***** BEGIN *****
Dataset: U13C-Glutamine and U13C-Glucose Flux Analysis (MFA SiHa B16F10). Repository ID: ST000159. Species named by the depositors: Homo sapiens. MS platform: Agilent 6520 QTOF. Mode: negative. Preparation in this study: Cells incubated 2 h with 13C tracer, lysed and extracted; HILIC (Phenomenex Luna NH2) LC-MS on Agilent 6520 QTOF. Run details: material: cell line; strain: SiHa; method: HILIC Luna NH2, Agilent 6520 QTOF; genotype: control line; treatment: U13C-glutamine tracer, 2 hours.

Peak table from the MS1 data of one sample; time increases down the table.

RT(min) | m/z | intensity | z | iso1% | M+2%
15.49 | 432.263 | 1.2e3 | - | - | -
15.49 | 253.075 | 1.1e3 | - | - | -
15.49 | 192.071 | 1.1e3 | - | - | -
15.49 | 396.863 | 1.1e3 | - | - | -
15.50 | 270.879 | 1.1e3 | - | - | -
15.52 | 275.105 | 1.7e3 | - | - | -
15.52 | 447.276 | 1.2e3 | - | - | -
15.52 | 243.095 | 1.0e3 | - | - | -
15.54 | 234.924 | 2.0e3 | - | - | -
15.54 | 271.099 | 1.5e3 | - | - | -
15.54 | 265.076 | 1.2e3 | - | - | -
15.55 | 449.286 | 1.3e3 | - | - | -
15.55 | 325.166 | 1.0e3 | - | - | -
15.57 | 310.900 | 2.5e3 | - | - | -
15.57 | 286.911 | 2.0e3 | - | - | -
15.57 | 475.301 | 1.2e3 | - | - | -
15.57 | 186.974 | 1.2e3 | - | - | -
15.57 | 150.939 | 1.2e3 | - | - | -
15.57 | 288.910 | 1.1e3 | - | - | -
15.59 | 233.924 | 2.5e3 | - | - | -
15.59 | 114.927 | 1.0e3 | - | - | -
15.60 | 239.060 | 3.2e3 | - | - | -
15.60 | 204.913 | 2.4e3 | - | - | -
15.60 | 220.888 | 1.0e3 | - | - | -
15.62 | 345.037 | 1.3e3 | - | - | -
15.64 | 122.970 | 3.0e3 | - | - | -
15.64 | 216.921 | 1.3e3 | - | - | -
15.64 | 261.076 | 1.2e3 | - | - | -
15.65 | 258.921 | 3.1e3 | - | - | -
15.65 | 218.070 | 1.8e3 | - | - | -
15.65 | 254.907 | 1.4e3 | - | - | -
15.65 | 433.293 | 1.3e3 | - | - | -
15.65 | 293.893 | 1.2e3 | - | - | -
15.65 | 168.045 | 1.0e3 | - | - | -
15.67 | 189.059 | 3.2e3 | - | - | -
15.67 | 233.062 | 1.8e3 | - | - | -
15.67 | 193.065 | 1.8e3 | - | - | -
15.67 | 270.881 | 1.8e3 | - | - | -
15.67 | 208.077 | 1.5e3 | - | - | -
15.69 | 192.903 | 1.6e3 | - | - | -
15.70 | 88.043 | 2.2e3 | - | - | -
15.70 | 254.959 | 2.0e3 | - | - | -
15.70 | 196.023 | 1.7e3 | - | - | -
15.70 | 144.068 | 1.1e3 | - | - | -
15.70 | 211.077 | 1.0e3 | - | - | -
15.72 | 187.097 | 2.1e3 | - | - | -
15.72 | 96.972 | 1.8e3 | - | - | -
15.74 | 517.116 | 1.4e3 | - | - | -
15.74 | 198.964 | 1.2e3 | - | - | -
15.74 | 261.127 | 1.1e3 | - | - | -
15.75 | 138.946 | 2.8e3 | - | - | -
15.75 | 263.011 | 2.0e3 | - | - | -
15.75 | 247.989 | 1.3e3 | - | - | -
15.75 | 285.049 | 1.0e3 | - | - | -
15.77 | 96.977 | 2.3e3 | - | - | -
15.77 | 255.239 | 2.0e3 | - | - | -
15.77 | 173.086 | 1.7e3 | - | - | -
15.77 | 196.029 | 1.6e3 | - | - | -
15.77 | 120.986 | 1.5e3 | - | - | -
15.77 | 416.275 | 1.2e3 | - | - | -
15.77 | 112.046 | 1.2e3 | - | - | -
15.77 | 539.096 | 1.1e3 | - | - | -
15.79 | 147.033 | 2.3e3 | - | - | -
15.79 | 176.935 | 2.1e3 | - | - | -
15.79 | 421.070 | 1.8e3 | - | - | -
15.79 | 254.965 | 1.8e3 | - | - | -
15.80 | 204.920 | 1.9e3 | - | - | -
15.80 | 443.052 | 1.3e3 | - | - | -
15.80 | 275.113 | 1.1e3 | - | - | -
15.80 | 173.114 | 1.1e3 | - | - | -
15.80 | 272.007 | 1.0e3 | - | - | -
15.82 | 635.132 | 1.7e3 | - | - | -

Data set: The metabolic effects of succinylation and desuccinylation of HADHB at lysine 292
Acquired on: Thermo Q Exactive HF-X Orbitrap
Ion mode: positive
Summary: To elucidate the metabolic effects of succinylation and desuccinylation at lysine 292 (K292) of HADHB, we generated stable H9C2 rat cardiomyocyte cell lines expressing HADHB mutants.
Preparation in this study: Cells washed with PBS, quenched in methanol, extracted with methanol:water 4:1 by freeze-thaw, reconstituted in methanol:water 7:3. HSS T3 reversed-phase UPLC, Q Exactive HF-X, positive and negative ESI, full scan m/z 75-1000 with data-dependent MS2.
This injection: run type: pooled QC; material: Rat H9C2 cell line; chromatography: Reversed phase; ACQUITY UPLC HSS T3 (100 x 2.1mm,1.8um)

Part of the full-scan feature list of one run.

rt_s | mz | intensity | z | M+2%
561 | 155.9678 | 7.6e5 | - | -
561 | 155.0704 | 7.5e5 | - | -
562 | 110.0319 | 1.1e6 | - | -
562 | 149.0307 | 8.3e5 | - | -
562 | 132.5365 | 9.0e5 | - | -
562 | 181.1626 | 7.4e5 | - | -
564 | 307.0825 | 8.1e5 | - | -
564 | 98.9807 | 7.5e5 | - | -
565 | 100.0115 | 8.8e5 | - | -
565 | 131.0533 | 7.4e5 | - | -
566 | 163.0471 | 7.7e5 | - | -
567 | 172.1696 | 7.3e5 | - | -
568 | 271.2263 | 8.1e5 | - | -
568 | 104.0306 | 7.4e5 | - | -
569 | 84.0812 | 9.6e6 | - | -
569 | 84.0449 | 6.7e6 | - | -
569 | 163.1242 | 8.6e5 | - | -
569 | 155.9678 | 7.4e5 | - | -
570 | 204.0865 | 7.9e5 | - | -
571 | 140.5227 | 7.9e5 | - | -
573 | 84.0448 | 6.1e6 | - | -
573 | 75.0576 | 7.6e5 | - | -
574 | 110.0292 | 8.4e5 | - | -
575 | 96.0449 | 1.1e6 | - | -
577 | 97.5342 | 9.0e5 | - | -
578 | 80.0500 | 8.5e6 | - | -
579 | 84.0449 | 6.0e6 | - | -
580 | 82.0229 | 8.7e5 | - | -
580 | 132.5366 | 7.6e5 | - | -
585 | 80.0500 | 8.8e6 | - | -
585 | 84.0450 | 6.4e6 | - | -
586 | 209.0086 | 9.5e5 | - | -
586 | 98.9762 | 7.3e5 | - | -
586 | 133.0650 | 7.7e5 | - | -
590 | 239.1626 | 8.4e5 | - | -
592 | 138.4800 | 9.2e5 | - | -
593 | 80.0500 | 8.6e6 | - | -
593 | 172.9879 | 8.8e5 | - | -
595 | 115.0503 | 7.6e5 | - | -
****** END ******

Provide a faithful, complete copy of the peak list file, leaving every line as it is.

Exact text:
Dataset: U13C-Glutamine and U13C-Glucose Flux Analysis (MFA SiHa B16F10). Repository ID: ST000159. Species named by the depositors: Homo sapiens. MS platform: Agilent 6520 QTOF. Mode: negative. Preparation in this study: Cells incubated 2 h with 13C tracer, lysed and extracted; HILIC (Phenomenex Luna NH2) LC-MS on Agilent 6520 QTOF. Run details: material: cell line; strain: SiHa; method: HILIC Luna NH2, Agilent 6520 QTOF; genotype: control line; treatment: U13C-glutamine tracer, 2 hours.

Peak table from the MS1 data of one sample; time increases down the table.

RT(min) | m/z | intensity | z | iso1% | M+2%
15.49 | 432.263 | 1.2e3 | - | - | -
15.49 | 253.075 | 1.1e3 | - | - | -
15.49 | 192.071 | 1.1e3 | - | - | -
15.49 | 396.863 | 1.1e3 | - | - | -
15.50 | 270.879 | 1.1e3 | - | - | -
15.52 | 275.105 | 1.7e3 | - | - | -
15.52 | 447.276 | 1.2e3 | - | - | -
15.52 | 243.095 | 1.0e3 | - | - | -
15.54 | 234.924 | 2.0e3 | - | - | -
15.54 | 271.099 | 1.5e3 | - | - | -
15.54 | 265.076 | 1.2e3 | - | - | -
15.55 | 449.286 | 1.3e3 | - | - | -
15.55 | 325.166 | 1.0e3 | - | - | -
15.57 | 310.900 | 2.5e3 | - | - | -
15.57 | 286.911 | 2.0e3 | - | - | -
15.57 | 475.301 | 1.2e3 | - | - | -
15.57 | 186.974 | 1.2e3 | - | - | -
15.57 | 150.939 | 1.2e3 | - | - | -
15.57 | 288.910 | 1.1e3 | - | - | -
15.59 | 233.924 | 2.5e3 | - | - | -
15.59 | 114.927 | 1.0e3 | - | - | -
15.60 | 239.060 | 3.2e3 | - | - | -
15.60 | 204.913 | 2.4e3 | - | - | -
15.60 | 220.888 | 1.0e3 | - | - | -
15.62 | 345.037 | 1.3e3 | - | - | -
15.64 | 122.970 | 3.0e3 | - | - | -
15.64 | 216.921 | 1.3e3 | - | - | -
15.64 | 261.076 | 1.2e3 | - | - | -
15.65 | 258.921 | 3.1e3 | - | - | -
15.65 | 218.070 | 1.8e3 | - | - | -
15.65 | 254.907 | 1.4e3 | - | - | -
15.65 | 433.293 | 1.3e3 | - | - | -
15.65 | 293.893 | 1.2e3 | - | - | -
15.65 | 168.045 | 1.0e3 | - | - | -
15.67 | 189.059 | 3.2e3 | - | - | -
15.67 | 233.062 | 1.8e3 | - | - | -
15.67 | 193.065 | 1.8e3 | - | - | -
15.67 | 270.881 | 1.8e3 | - | - | -
15.67 | 208.077 | 1.5e3 | - | - | -
15.69 | 192.903 | 1.6e3 | - | - | -
15.70 | 88.043 | 2.2e3 | - | - | -
15.70 | 254.959 | 2.0e3 | - | - | -
15.70 | 196.023 | 1.7e3 | - | - | -
15.70 | 144.068 | 1.1e3 | - | - | -
15.70 | 211.077 | 1.0e3 | - | - | -
15.72 | 187.097 | 2.1e3 | - | - | -
15.72 | 96.972 | 1.8e3 | - | - | -
15.74 | 517.116 | 1.4e3 | - | - | -
15.74 | 198.964 | 1.2e3 | - | - | -
15.74 | 261.127 | 1.1e3 | - | - | -
15.75 | 138.946 | 2.8e3 | - | - | -
15.75 | 263.011 | 2.0e3 | - | - | -
15.75 | 247.989 | 1.3e3 | - | - | -
15.75 | 285.049 | 1.0e3 | - | - | -
15.77 | 96.977 | 2.3e3 | - | - | -
15.77 | 255.239 | 2.0e3 | - | - | -
15.77 | 173.086 | 1.7e3 | - | - | -
15.77 | 196.029 | 1.6e3 | - | - | -
15.77 | 120.986 | 1.5e3 | - | - | -
15.77 | 416.275 | 1.2e3 | - | - | -
15.77 | 112.046 | 1.2e3 | - | - | -
15.77 | 539.096 | 1.1e3 | - | - | -
15.79 | 147.033 | 2.3e3 | - | - | -
15.79 | 176.935 | 2.1e3 | - | - | -
15.79 | 421.070 | 1.8e3 | - | - | -
15.79 | 254.965 | 1.8e3 | - | - | -
15.80 | 204.920 | 1.9e3 | - | - | -
15.80 | 443.052 | 1.3e3 | - | - | -
15.80 | 275.113 | 1.1e3 | - | - | -
15.80 | 173.114 | 1.1e3 | - | - | -
15.80 | 272.007 | 1.0e3 | - | - | -
15.82 | 635.132 | 1.7e3 | - | - | -

Data set: The metabolic effects of succinylation and desuccinylation of HADHB at lysine 292
Acquired on: Thermo Q Exactive HF-X Orbitrap
Ion mode: positive
Summary: To elucidate the metabolic effects of succinylation and desuccinylation at lysine 292 (K292) of HADHB, we generated stable H9C2 rat cardiomyocyte cell lines expressing HADHB mutants.
Preparation in this study: Cells washed with PBS, quenched in methanol, extracted with methanol:water 4:1 by freeze-thaw, reconstituted in methanol:water 7:3. HSS T3 reversed-phase UPLC, Q Exactive HF-X, positive and negative ESI, full scan m/z 75-1000 with data-dependent MS2.
This injection: run type: pooled QC; material: Rat H9C2 cell line; chromatography: Reversed phase; ACQUITY UPLC HSS T3 (100 x 2.1mm,1.8um)

Part of the full-scan feature list of one run.

rt_s | mz | intensity | z | M+2%
561 | 155.9678 | 7.6e5 | - | -
561 | 155.0704 | 7.5e5 | - | -
562 | 110.0319 | 1.1e6 | - | -
562 | 149.0307 | 8.3e5 | - | -
562 | 132.5365 | 9.0e5 | - | -
562 | 181.1626 | 7.4e5 | - | -
564 | 307.0825 | 8.1e5 | - | -
564 | 98.9807 | 7.5e5 | - | -
565 | 100.0115 | 8.8e5 | - | -
565 | 131.0533 | 7.4e5 | - | -
566 | 163.0471 | 7.7e5 | - | -
567 | 172.1696 | 7.3e5 | - | -
568 | 271.2263 | 8.1e5 | - | -
568 | 104.0306 | 7.4e5 | - | -
569 | 84.0812 | 9.6e6 | - | -
569 | 84.0449 | 6.7e6 | - | -
569 | 163.1242 | 8.6e5 | - | -
569 | 155.9678 | 7.4e5 | - | -
570 | 204.0865 | 7.9e5 | - | -
571 | 140.5227 | 7.9e5 | - | -
573 | 84.0448 | 6.1e6 | - | -
573 | 75.0576 | 7.6e5 | - | -
574 | 110.0292 | 8.4e5 | - | -
575 | 96.0449 | 1.1e6 | - | -
577 | 97.5342 | 9.0e5 | - | -
578 | 80.0500 | 8.5e6 | - | -
579 | 84.0449 | 6.0e6 | - | -
580 | 82.0229 | 8.7e5 | - | -
580 | 132.5366 | 7.6e5 | - | -
585 | 80.0500 | 8.8e6 | - | -
585 | 84.0450 | 6.4e6 | - | -
586 | 209.0086 | 9.5e5 | - | -
586 | 98.9762 | 7.3e5 | - | -
586 | 133.0650 | 7.7e5 | - | -
590 | 239.1626 | 8.4e5 | - | -
592 | 138.4800 | 9.2e5 | - | -
593 | 80.0500 | 8.6e6 | - | -
593 | 172.9879 | 8.8e5 | - | -
595 | 115.0503 | 7.6e5 | - | -